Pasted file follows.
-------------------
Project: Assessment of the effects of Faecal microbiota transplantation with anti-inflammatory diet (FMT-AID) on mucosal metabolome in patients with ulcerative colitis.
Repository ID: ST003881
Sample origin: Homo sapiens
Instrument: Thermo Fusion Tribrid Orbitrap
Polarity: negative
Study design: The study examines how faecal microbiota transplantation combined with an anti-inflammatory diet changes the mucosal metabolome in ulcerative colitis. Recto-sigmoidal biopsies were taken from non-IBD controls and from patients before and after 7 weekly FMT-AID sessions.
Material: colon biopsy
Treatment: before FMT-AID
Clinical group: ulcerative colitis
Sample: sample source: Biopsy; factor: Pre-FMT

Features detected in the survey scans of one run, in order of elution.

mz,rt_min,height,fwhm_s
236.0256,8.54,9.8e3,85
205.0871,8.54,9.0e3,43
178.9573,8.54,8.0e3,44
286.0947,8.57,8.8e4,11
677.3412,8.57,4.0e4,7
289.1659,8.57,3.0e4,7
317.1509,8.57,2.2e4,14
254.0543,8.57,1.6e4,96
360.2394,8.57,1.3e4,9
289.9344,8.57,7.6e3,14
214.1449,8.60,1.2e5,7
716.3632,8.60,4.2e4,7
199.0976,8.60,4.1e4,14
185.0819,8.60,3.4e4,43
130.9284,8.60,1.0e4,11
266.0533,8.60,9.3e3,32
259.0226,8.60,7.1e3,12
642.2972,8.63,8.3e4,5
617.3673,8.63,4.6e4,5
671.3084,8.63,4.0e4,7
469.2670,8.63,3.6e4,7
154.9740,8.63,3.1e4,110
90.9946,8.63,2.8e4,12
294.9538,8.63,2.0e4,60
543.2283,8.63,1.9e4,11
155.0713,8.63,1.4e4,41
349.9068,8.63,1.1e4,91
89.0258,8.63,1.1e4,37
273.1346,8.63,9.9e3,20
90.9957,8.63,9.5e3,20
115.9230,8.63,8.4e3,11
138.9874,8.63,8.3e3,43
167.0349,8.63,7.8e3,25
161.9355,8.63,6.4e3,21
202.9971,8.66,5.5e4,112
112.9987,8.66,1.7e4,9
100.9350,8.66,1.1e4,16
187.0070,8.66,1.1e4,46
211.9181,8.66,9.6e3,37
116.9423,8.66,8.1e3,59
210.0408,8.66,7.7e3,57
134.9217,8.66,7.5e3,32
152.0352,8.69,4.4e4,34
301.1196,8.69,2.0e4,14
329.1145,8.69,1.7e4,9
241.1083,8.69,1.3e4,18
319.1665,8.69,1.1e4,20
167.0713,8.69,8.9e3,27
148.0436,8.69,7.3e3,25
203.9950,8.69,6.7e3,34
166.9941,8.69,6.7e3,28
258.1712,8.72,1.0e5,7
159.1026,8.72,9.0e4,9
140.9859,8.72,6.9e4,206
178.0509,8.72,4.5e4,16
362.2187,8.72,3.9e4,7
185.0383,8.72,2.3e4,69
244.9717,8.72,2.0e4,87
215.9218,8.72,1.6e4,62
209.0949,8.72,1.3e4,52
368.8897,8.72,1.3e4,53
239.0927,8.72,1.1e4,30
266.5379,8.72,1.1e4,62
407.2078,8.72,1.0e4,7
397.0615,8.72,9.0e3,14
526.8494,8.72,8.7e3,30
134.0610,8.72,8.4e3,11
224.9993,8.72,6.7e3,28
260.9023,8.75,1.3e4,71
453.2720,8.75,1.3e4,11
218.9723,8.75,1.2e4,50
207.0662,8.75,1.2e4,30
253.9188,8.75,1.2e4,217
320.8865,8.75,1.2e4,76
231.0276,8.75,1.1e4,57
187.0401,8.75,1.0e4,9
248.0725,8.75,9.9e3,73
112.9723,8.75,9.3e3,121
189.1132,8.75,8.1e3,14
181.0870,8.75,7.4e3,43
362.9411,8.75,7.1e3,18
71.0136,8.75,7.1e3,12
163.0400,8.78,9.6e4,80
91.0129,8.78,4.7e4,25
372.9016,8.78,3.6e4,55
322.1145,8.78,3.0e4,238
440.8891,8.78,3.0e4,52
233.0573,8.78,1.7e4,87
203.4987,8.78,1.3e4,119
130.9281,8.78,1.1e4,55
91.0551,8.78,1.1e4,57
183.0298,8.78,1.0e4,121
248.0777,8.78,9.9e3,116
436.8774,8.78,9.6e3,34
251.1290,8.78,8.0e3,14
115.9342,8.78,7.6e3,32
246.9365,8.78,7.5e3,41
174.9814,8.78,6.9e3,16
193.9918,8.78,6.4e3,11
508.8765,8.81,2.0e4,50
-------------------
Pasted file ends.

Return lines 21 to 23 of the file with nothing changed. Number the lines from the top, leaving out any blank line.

360.2394,8.57,1.3e4,9
289.9344,8.57,7.6e3,14
214.1449,8.60,1.2e5,7